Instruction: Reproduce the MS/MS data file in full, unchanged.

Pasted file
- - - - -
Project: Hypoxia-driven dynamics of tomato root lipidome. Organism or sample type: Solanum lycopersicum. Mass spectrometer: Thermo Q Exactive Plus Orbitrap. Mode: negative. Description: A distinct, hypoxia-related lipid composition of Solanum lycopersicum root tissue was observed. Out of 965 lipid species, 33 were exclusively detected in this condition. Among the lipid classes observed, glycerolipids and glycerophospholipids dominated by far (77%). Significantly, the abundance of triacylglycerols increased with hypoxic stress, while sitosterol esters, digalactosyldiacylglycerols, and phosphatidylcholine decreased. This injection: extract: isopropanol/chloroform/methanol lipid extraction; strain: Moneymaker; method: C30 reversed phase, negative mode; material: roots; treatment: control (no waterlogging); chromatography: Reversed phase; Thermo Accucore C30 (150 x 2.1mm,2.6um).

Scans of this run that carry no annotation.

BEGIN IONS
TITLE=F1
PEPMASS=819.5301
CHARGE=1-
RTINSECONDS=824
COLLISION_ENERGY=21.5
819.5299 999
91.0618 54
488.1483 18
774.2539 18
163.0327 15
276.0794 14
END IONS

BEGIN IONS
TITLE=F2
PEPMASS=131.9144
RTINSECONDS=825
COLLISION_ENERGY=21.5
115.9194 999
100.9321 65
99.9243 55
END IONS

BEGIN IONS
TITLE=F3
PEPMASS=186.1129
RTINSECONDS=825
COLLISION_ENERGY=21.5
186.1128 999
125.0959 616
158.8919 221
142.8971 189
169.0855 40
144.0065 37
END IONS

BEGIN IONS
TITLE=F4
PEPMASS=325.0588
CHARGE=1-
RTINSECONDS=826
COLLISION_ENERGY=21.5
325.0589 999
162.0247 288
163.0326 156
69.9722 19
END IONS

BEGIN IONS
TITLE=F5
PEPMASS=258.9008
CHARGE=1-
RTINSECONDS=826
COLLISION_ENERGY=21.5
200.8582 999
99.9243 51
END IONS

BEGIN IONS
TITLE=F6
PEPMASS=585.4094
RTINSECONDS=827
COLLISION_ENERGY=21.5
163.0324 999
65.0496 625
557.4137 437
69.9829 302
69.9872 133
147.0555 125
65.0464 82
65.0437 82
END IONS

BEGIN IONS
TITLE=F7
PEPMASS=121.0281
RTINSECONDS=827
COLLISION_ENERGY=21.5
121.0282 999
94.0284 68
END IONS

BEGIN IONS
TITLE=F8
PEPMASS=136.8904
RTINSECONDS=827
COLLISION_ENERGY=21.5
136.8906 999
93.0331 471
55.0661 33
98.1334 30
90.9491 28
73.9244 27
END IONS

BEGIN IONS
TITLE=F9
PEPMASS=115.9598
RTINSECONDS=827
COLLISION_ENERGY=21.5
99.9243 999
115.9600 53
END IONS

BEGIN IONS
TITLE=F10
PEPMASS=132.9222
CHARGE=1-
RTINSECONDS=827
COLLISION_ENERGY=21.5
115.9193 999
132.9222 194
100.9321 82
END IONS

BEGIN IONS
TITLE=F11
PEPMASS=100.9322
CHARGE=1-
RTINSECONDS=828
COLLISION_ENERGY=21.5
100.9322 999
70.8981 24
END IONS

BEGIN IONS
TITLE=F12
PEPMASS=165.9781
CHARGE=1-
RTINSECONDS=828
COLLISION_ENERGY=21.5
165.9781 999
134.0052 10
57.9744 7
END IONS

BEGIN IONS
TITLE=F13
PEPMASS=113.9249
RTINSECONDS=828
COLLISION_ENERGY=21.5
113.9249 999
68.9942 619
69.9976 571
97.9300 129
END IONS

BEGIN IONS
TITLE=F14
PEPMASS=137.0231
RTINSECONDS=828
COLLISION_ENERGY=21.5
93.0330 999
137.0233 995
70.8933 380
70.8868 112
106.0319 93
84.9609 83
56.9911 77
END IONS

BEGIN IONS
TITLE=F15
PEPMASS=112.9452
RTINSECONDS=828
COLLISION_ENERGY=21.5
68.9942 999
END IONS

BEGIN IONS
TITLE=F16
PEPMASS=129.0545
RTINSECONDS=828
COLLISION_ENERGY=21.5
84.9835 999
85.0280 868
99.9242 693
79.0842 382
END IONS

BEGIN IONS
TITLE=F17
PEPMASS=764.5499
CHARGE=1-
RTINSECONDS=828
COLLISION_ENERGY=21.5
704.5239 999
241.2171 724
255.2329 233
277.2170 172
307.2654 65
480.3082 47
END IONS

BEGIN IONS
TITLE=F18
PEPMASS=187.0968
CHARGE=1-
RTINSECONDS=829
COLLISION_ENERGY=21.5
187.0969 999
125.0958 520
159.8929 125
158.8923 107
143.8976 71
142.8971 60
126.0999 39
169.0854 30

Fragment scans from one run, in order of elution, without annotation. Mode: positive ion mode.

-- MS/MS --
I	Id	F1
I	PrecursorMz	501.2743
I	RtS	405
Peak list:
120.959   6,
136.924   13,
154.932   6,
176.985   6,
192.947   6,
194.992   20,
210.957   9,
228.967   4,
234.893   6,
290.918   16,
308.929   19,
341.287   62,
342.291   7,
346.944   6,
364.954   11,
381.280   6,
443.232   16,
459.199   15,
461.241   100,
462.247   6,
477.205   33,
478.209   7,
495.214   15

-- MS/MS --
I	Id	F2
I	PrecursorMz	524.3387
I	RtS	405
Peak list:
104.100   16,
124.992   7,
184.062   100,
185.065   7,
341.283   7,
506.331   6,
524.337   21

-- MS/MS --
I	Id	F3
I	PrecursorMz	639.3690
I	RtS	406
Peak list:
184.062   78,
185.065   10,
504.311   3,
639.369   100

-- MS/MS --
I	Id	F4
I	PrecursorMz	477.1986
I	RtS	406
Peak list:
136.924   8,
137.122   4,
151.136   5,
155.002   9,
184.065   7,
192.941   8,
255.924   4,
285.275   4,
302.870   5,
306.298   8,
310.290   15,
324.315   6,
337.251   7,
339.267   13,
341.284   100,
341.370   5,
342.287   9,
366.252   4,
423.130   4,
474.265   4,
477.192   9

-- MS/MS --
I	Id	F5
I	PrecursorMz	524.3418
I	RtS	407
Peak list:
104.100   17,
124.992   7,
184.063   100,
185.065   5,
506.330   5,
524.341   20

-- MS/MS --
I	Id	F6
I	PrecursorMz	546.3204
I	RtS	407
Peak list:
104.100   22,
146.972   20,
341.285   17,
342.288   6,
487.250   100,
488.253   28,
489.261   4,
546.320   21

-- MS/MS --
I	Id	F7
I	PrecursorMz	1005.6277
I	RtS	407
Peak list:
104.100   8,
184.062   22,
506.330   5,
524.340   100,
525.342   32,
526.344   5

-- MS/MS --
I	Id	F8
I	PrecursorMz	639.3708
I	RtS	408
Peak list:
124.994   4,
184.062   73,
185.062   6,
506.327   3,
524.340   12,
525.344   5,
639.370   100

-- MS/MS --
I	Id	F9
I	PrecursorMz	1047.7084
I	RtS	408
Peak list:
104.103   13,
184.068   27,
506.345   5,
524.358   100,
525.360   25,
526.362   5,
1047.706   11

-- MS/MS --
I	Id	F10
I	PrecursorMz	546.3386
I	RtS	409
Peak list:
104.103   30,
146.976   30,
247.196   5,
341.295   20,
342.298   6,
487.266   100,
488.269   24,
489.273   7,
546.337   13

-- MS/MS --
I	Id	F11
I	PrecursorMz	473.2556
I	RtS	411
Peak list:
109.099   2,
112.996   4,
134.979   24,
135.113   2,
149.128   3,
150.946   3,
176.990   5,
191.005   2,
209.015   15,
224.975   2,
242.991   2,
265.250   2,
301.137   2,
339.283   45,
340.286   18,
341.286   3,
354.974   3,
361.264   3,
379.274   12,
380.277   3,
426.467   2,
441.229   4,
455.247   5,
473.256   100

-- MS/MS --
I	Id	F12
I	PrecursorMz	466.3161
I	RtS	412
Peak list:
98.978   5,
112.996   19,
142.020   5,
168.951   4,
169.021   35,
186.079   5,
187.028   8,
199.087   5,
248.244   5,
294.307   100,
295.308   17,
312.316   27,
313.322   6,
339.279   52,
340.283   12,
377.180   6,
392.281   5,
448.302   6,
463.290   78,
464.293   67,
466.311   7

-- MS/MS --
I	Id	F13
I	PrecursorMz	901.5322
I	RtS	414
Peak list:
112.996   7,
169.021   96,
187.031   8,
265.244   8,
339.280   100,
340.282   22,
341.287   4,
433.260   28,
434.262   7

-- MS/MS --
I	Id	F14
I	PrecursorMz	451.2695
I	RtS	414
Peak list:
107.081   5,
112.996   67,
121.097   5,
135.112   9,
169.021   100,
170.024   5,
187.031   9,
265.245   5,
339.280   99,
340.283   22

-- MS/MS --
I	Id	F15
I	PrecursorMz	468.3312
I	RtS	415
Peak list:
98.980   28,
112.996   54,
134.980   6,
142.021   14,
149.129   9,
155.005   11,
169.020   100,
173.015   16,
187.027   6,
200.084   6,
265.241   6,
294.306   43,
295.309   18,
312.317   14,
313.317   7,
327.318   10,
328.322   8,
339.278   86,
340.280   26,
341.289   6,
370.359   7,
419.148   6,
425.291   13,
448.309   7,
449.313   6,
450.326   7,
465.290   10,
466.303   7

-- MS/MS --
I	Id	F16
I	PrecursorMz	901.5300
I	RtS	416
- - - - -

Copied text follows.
Project: Hypoxia-driven dynamics of tomato root lipidome. Organism or sample type: Solanum lycopersicum. Mass spectrometer: Thermo Q Exactive Plus Orbitrap. Mode: negative. Description: A distinct, hypoxia-related lipid composition of Solanum lycopersicum root tissue was observed. Out of 965 lipid species, 33 were exclusively detected in this condition. Among the lipid classes observed, glycerolipids and glycerophospholipids dominated by far (77%). Significantly, the abundance of triacylglycerols increased with hypoxic stress, while sitosterol esters, digalactosyldiacylglycerols, and phosphatidylcholine decreased. This injection: extract: isopropanol/chloroform/methanol lipid extraction; strain: Moneymaker; method: C30 reversed phase, negative mode; material: roots; treatment: control (no waterlogging); chromatography: Reversed phase; Thermo Accucore C30 (150 x 2.1mm,2.6um).

Scans of this run that carry no annotation.

BEGIN IONS
TITLE=F1
PEPMASS=819.5301
CHARGE=1-
RTINSECONDS=824
COLLISION_ENERGY=21.5
819.5299 999
91.0618 54
488.1483 18
774.2539 18
163.0327 15
276.0794 14
END IONS

BEGIN IONS
TITLE=F2
PEPMASS=131.9144
RTINSECONDS=825
COLLISION_ENERGY=21.5
115.9194 999
100.9321 65
99.9243 55
END IONS

BEGIN IONS
TITLE=F3
PEPMASS=186.1129
RTINSECONDS=825
COLLISION_ENERGY=21.5
186.1128 999
125.0959 616
158.8919 221
142.8971 189
169.0855 40
144.0065 37
END IONS

BEGIN IONS
TITLE=F4
PEPMASS=325.0588
CHARGE=1-
RTINSECONDS=826
COLLISION_ENERGY=21.5
325.0589 999
162.0247 288
163.0326 156
69.9722 19
END IONS

BEGIN IONS
TITLE=F5
PEPMASS=258.9008
CHARGE=1-
RTINSECONDS=826
COLLISION_ENERGY=21.5
200.8582 999
99.9243 51
END IONS

BEGIN IONS
TITLE=F6
PEPMASS=585.4094
RTINSECONDS=827
COLLISION_ENERGY=21.5
163.0324 999
65.0496 625
557.4137 437
69.9829 302
69.9872 133
147.0555 125
65.0464 82
65.0437 82
END IONS

BEGIN IONS
TITLE=F7
PEPMASS=121.0281
RTINSECONDS=827
COLLISION_ENERGY=21.5
121.0282 999
94.0284 68
END IONS

BEGIN IONS
TITLE=F8
PEPMASS=136.8904
RTINSECONDS=827
COLLISION_ENERGY=21.5
136.8906 999
93.0331 471
55.0661 33
98.1334 30
90.9491 28
73.9244 27
END IONS

BEGIN IONS
TITLE=F9
PEPMASS=115.9598
RTINSECONDS=827
COLLISION_ENERGY=21.5
99.9243 999
115.9600 53
END IONS

BEGIN IONS
TITLE=F10
PEPMASS=132.9222
CHARGE=1-
RTINSECONDS=827
COLLISION_ENERGY=21.5
115.9193 999
132.9222 194
100.9321 82
END IONS

BEGIN IONS
TITLE=F11
PEPMASS=100.9322
CHARGE=1-
RTINSECONDS=828
COLLISION_ENERGY=21.5
100.9322 999
70.8981 24
END IONS

BEGIN IONS
TITLE=F12
PEPMASS=165.9781
CHARGE=1-
RTINSECONDS=828
COLLISION_ENERGY=21.5
165.9781 999
134.0052 10
57.9744 7
END IONS

BEGIN IONS
TITLE=F13
PEPMASS=113.9249
RTINSECONDS=828
COLLISION_ENERGY=21.5
113.9249 999
68.9942 619
69.9976 571
97.9300 129
END IONS

BEGIN IONS
TITLE=F14
PEPMASS=137.0231
RTINSECONDS=828
COLLISION_ENERGY=21.5
93.0330 999
137.0233 995
70.8933 380
70.8868 112
106.0319 93
84.9609 83
56.9911 77
END IONS

BEGIN IONS
TITLE=F15
PEPMASS=112.9452
RTINSECONDS=828
COLLISION_ENERGY=21.5
68.9942 999
END IONS

BEGIN IONS
TITLE=F16
PEPMASS=129.0545
RTINSECONDS=828
COLLISION_ENERGY=21.5
84.9835 999
85.0280 868
99.9242 693
79.0842 382
END IONS

BEGIN IONS
TITLE=F17
PEPMASS=764.5499
CHARGE=1-
RTINSECONDS=828
COLLISION_ENERGY=21.5
704.5239 999
241.2171 724
255.2329 233
277.2170 172
307.2654 65
480.3082 47
END IONS

BEGIN IONS
TITLE=F18
PEPMASS=187.0968
CHARGE=1-
RTINSECONDS=829
COLLISION_ENERGY=21.5
187.0969 999
125.0958 520
159.8929 125
158.8923 107
143.8976 71
142.8971 60
126.0999 39
169.0854 30

Fragment scans from one run, in order of elution, without annotation. Mode: positive ion mode.

-- MS/MS --
I	Id	F1
I	PrecursorMz	501.2743
I	RtS	405
Peak list:
120.959   6,
136.924   13,
154.932   6,
176.985   6,
192.947   6,
194.992   20,
210.957   9,
228.967   4,
234.893   6,
290.918   16,
308.929   19,
341.287   62,
342.291   7,
346.944   6,
364.954   11,
381.280   6,
443.232   16,
459.199   15,
461.241   100,
462.247   6,
477.205   33,
478.209   7,
495.214   15

-- MS/MS --
I	Id	F2
I	PrecursorMz	524.3387
I	RtS	405
Peak list:
104.100   16,
124.992   7,
184.062   100,
185.065   7,
341.283   7,
506.331   6,
524.337   21

-- MS/MS --
I	Id	F3
I	PrecursorMz	639.3690
I	RtS	406
Peak list:
184.062   78,
185.065   10,
504.311   3,
639.369   100

-- MS/MS --
I	Id	F4
I	PrecursorMz	477.1986
I	RtS	406
Peak list:
136.924   8,
137.122   4,
151.136   5,
155.002   9,
184.065   7,
192.941   8,
255.924   4,
285.275   4,
302.870   5,
306.298   8,
310.290   15,
324.315   6,
337.251   7,
339.267   13,
341.284   100,
341.370   5,
342.287   9,
366.252   4,
423.130   4,
474.265   4,
477.192   9

-- MS/MS --
I	Id	F5
I	PrecursorMz	524.3418
I	RtS	407
Peak list:
104.100   17,
124.992   7,
184.063   100,
185.065   5,
506.330   5,
524.341   20

-- MS/MS --
I	Id	F6
I	PrecursorMz	546.3204
I	RtS	407
Peak list:
104.100   22,
146.972   20,
341.285   17,
342.288   6,
487.250   100,
488.253   28,
489.261   4,
546.320   21

-- MS/MS --
I	Id	F7
I	PrecursorMz	1005.6277
I	RtS	407
Peak list:
104.100   8,
184.062   22,
506.330   5,
524.340   100,
525.342   32,
526.344   5

-- MS/MS --
I	Id	F8
I	PrecursorMz	639.3708
I	RtS	408
Peak list:
124.994   4,
184.062   73,
185.062   6,
506.327   3,
524.340   12,
525.344   5,
639.370   100

-- MS/MS --
I	Id	F9
I	PrecursorMz	1047.7084
I	RtS	408
Peak list:
104.103   13,
184.068   27,
506.345   5,
524.358   100,
525.360   25,
526.362   5,
1047.706   11

-- MS/MS --
I	Id	F10
I	PrecursorMz	546.3386
I	RtS	409
Peak list:
104.103   30,
146.976   30,
247.196   5,
341.295   20,
342.298   6,
487.266   100,
488.269   24,
489.273   7,
546.337   13

-- MS/MS --
I	Id	F11
I	PrecursorMz	473.2556
I	RtS	411
Peak list:
109.099   2,
112.996   4,
134.979   24,
135.113   2,
149.128   3,
150.946   3,
176.990   5,
191.005   2,
209.015   15,
224.975   2,
242.991   2,
265.250   2,
301.137   2,
339.283   45,
340.286   18,
341.286   3,
354.974   3,
361.264   3,
379.274   12,
380.277   3,
426.467   2,
441.229   4,
455.247   5,
473.256   100

-- MS/MS --
I	Id	F12
I	PrecursorMz	466.3161
I	RtS	412
Peak list:
98.978   5,
112.996   19,
142.020   5,
168.951   4,
169.021   35,
186.079   5,
187.028   8,
199.087   5,
248.244   5,
294.307   100,
295.308   17,
312.316   27,
313.322   6,
339.279   52,
340.283   12,
377.180   6,
392.281   5,
448.302   6,
463.290   78,
464.293   67,
466.311   7

-- MS/MS --
I	Id	F13
I	PrecursorMz	901.5322
I	RtS	414
Peak list:
112.996   7,
169.021   96,
187.031   8,
265.244   8,
339.280   100,
340.282   22,
341.287   4,
433.260   28,
434.262   7

-- MS/MS --
I	Id	F14
I	PrecursorMz	451.2695
I	RtS	414
Peak list:
107.081   5,
112.996   67,
121.097   5,
135.112   9,
169.021   100,
170.024   5,
187.031   9,
265.245   5,
339.280   99,
340.283   22

-- MS/MS --
I	Id	F15
I	PrecursorMz	468.3312
I	RtS	415
Peak list:
98.980   28,
112.996   54,
134.980   6,
142.021   14,
149.129   9,
155.005   11,
169.020   100,
173.015   16,
187.027   6,
200.084   6,
265.241   6,
294.306   43,
295.309   18,
312.317   14,
313.317   7,
327.318   10,
328.322   8,
339.278   86,
340.280   26,
341.289   6,
370.359   7,
419.148   6,
425.291   13,
448.309   7,
449.313   6,
450.326   7,
465.290   10,
466.303   7

-- MS/MS --
I	Id	F16
I	PrecursorMz	901.5300
I	RtS	416